Any mediation will only be as successful as its participants' cooperation. If either participating party is unwilling to compromise on any matter, it will likely be a waste of time and money for all involved.
In other words, a party can be advised of the great benefits of divorce mediation, but the choice to participate rests solely on their shoulders. Therefore, in this post we want to provide a few tips that will very likely lead to negotiating, and reaching, a successful agreement.
First, understand that the mediator is your friend and, in another sense, a messenger who conveys the desires of each person to the other. He or she is neither for you, nor against you. Rather, a mediator is a completely neutral party whose sole purpose is to negotiate an acceptable agreement between the parties. Becoming hostile or aggressive towards this person is an almost sure way to fail at mediation. Choose to appreciate and respect their negotiation skills with an open mind.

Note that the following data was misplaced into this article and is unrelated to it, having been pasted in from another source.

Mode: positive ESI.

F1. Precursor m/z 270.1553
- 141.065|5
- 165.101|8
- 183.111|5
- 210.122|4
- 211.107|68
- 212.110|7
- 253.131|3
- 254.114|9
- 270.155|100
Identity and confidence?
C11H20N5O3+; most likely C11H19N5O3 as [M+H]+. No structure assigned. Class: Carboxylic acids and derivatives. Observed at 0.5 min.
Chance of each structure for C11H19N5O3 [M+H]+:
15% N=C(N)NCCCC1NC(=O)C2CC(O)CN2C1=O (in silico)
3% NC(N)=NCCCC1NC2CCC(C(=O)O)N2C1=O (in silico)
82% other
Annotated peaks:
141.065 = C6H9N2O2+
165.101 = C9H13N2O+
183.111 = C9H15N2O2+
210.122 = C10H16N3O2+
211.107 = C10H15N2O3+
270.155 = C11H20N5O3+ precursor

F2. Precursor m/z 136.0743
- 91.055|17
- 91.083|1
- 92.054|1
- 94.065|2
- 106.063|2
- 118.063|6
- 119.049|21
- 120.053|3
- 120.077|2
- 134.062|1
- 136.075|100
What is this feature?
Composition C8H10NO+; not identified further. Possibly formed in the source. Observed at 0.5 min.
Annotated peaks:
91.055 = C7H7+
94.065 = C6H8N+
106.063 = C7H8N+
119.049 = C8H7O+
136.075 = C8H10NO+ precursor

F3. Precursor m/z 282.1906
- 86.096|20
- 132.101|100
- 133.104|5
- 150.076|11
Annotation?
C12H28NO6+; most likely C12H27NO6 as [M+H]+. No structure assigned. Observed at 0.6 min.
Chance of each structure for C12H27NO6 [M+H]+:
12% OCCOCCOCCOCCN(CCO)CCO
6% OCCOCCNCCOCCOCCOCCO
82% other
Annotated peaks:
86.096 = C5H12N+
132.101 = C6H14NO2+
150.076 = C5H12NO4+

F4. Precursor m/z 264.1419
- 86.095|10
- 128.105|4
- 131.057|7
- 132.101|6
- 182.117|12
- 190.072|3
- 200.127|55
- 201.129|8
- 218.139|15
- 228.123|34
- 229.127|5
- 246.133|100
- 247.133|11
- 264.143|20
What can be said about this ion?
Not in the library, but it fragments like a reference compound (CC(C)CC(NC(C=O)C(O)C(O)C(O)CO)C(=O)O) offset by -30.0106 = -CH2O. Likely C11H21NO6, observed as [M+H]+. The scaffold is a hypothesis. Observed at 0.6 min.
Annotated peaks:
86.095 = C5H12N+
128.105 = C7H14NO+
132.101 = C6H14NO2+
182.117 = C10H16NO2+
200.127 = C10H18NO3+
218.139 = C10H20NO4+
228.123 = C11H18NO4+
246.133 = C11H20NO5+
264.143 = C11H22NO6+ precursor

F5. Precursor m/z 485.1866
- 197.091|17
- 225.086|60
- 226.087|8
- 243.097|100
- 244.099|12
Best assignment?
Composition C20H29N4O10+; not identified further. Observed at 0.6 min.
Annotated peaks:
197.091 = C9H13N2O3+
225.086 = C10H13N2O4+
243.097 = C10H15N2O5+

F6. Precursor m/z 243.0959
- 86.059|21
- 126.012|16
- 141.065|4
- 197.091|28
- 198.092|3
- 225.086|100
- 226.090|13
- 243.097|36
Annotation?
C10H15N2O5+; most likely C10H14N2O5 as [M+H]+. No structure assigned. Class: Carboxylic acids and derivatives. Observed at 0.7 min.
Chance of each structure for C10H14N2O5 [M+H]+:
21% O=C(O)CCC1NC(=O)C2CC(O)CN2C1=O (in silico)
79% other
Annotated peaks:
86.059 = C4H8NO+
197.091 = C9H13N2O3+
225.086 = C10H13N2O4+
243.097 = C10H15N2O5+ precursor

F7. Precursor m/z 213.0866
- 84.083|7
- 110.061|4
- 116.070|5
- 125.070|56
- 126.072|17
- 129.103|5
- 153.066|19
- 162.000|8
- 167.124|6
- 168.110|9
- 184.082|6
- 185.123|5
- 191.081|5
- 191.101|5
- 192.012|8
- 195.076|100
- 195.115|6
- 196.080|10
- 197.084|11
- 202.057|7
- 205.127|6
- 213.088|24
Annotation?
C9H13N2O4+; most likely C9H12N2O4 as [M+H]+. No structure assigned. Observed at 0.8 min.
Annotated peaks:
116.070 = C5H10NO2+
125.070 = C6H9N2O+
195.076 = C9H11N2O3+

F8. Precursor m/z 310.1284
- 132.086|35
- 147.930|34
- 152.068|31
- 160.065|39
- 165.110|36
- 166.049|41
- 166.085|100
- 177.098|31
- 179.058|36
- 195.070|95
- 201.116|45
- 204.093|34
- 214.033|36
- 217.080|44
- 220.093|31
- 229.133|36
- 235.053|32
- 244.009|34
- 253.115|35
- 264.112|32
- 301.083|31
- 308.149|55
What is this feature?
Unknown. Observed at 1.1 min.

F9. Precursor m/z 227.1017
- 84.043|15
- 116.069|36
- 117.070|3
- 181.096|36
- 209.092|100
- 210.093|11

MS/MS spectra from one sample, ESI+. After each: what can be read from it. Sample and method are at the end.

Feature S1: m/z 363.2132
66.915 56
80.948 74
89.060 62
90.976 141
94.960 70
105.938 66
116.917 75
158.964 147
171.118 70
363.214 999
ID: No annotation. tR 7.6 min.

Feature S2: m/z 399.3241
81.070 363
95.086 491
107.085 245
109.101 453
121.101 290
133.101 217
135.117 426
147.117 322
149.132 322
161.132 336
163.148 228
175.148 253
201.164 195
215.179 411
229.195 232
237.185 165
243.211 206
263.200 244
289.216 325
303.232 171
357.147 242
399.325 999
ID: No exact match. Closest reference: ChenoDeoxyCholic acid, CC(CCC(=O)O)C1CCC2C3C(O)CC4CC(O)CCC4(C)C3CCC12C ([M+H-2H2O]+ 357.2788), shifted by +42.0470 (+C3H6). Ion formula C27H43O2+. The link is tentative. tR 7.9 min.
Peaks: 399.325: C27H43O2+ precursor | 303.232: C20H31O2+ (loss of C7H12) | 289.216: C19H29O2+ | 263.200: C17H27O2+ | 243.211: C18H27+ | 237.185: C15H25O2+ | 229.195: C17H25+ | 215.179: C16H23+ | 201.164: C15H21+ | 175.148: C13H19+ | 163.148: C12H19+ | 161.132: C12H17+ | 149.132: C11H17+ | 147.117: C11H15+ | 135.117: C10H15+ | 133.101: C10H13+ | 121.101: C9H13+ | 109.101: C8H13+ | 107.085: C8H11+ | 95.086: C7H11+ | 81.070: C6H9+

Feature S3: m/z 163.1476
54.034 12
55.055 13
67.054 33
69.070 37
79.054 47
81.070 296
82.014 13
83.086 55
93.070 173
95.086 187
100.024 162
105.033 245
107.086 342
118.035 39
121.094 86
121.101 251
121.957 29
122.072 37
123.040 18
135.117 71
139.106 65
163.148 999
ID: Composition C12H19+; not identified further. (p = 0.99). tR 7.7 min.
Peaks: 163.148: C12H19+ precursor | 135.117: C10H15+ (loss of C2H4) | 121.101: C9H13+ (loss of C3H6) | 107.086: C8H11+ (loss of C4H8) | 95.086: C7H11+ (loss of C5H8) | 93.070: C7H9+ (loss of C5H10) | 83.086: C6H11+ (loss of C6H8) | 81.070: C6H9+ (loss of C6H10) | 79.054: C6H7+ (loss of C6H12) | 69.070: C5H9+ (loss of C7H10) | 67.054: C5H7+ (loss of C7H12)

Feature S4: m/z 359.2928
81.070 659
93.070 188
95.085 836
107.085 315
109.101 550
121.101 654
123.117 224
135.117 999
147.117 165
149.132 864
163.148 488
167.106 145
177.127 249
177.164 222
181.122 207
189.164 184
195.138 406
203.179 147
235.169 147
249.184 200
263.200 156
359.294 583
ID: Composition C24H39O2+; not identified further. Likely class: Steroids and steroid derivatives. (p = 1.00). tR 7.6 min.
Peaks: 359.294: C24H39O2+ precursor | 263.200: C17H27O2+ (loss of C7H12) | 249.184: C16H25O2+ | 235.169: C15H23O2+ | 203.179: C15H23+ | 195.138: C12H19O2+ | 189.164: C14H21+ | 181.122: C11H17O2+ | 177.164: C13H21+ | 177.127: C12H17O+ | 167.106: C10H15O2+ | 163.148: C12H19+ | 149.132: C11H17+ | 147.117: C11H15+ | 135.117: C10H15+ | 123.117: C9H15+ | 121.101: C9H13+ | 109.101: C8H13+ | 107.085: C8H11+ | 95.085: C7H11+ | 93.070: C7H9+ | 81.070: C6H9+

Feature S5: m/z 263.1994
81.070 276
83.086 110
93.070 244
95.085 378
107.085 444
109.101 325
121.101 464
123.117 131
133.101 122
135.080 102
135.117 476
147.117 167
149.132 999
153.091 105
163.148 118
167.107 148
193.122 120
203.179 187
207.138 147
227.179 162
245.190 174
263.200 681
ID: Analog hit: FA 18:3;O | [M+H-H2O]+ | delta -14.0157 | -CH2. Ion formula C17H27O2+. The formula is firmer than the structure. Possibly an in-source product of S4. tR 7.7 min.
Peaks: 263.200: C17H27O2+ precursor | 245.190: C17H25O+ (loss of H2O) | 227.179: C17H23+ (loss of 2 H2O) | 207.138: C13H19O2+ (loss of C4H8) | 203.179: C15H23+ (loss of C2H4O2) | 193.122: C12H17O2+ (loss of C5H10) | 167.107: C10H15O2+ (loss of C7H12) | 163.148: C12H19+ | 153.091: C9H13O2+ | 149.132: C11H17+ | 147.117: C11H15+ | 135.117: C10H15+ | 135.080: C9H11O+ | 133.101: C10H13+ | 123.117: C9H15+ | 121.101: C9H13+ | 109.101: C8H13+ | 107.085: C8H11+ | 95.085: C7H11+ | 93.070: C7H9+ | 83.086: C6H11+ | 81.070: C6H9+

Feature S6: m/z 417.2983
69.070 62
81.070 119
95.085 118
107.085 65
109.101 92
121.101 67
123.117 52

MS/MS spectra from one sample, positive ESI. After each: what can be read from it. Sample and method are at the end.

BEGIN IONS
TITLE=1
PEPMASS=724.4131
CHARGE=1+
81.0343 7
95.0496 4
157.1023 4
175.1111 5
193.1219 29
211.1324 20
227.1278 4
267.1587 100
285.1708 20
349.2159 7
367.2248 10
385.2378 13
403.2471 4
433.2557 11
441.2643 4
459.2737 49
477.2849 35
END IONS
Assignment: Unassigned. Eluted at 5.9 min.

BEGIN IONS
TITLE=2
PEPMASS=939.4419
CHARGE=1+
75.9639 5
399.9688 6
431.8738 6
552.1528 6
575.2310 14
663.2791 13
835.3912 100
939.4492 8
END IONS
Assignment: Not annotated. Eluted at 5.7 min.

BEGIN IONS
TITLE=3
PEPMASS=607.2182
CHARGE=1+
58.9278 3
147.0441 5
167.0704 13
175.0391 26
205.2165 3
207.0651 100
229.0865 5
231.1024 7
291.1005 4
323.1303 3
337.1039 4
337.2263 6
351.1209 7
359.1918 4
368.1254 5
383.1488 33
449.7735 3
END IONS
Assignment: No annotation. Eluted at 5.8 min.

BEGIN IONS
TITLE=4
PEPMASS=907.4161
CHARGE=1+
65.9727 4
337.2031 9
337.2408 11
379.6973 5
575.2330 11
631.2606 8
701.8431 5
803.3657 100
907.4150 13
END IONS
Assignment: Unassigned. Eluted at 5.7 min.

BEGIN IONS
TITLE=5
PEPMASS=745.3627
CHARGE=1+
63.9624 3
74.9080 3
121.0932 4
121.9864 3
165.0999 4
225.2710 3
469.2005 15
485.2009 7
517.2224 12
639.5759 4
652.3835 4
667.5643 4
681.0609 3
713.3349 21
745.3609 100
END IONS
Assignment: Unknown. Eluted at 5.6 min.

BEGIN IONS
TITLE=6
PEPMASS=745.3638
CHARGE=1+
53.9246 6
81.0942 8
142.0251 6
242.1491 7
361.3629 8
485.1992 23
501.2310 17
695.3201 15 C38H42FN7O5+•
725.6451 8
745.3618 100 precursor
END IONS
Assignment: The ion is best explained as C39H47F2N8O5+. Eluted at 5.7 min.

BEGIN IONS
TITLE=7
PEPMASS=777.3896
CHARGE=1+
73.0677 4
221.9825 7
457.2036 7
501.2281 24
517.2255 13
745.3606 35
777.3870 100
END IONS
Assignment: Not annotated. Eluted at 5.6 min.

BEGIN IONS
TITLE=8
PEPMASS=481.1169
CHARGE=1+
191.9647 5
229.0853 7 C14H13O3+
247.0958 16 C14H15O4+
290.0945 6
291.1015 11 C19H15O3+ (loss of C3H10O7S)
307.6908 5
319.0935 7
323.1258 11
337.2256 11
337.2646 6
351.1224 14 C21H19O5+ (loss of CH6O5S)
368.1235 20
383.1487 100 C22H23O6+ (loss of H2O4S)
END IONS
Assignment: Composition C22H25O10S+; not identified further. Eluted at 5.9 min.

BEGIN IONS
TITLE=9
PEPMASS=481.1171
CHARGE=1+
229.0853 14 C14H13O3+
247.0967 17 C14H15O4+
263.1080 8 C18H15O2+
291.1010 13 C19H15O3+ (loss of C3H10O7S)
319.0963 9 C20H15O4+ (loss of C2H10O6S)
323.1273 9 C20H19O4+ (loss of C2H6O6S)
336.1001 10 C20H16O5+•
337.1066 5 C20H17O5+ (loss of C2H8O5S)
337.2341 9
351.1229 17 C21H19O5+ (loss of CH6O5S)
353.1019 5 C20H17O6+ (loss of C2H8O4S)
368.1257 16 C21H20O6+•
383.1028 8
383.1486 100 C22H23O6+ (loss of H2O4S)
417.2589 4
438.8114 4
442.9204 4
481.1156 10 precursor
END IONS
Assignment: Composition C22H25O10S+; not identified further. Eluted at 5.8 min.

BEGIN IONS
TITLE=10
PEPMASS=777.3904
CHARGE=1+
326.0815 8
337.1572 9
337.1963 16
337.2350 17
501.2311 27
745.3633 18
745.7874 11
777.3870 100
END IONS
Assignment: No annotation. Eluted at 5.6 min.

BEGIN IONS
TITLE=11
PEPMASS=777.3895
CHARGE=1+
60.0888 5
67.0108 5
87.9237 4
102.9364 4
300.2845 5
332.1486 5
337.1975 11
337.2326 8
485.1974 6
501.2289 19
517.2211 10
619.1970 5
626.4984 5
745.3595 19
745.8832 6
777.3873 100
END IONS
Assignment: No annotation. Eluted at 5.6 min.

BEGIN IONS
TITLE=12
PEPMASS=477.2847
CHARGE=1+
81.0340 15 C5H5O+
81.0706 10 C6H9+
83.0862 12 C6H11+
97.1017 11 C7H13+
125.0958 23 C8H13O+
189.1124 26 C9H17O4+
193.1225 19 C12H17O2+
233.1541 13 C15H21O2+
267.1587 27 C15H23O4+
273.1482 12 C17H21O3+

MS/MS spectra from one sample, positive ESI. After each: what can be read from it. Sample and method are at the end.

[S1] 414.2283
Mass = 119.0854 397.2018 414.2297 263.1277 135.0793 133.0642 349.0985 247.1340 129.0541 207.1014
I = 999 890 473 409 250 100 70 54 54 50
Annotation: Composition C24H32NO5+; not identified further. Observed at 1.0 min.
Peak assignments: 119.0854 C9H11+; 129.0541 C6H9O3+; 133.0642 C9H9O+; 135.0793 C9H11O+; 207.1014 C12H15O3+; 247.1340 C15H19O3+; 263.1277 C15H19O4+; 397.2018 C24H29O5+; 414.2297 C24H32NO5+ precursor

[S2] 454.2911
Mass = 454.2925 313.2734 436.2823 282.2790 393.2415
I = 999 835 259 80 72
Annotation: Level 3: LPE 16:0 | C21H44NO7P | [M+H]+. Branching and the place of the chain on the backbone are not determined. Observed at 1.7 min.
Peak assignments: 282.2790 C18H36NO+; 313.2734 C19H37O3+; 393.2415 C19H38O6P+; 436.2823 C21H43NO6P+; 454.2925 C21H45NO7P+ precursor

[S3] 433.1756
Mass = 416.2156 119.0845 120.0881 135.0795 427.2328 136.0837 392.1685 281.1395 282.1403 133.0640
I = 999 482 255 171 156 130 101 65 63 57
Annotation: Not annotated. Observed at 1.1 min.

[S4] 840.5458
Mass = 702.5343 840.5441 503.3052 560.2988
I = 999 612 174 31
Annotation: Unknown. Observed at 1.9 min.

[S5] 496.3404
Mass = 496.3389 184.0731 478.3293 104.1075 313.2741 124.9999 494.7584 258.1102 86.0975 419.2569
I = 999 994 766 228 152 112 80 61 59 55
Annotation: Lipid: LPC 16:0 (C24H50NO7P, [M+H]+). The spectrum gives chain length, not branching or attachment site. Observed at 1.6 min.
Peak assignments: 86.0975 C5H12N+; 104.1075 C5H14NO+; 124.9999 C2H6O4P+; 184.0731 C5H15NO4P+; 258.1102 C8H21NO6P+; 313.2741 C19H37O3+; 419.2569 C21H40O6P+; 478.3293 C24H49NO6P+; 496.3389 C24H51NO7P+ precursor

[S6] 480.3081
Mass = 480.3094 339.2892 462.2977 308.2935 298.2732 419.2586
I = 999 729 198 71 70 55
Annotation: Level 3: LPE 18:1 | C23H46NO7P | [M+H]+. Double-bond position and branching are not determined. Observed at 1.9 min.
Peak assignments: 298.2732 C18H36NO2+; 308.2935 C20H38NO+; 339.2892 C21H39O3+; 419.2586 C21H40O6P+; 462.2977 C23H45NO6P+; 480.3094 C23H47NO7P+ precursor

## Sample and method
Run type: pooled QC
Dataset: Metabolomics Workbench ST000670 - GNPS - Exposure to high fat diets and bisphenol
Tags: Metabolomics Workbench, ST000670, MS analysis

Second, come prepared. Go into negotiations with a clear picture of exactly what you want, how much you want, and reasons why it should belong to you. If child custody is an issue, create a mock visitation plan that you would like to see enforced. This will give the mediator a good foundation to begin discussions. If there are issues that are completely non-negotiable as far as you are concerned, be sure to let it be known up-front. This will save time.
Third, realize that you are not in a courtroom, your privacy is protected, and relax. It is very difficult to focus and think clearly with an anxious mind and tense muscles. The purpose of mediation is to find an acceptable middle ground for everyone and allow you to move on with your lives. It is a great tool for settling disputes in a quick, cost efficient, and less stressful manner.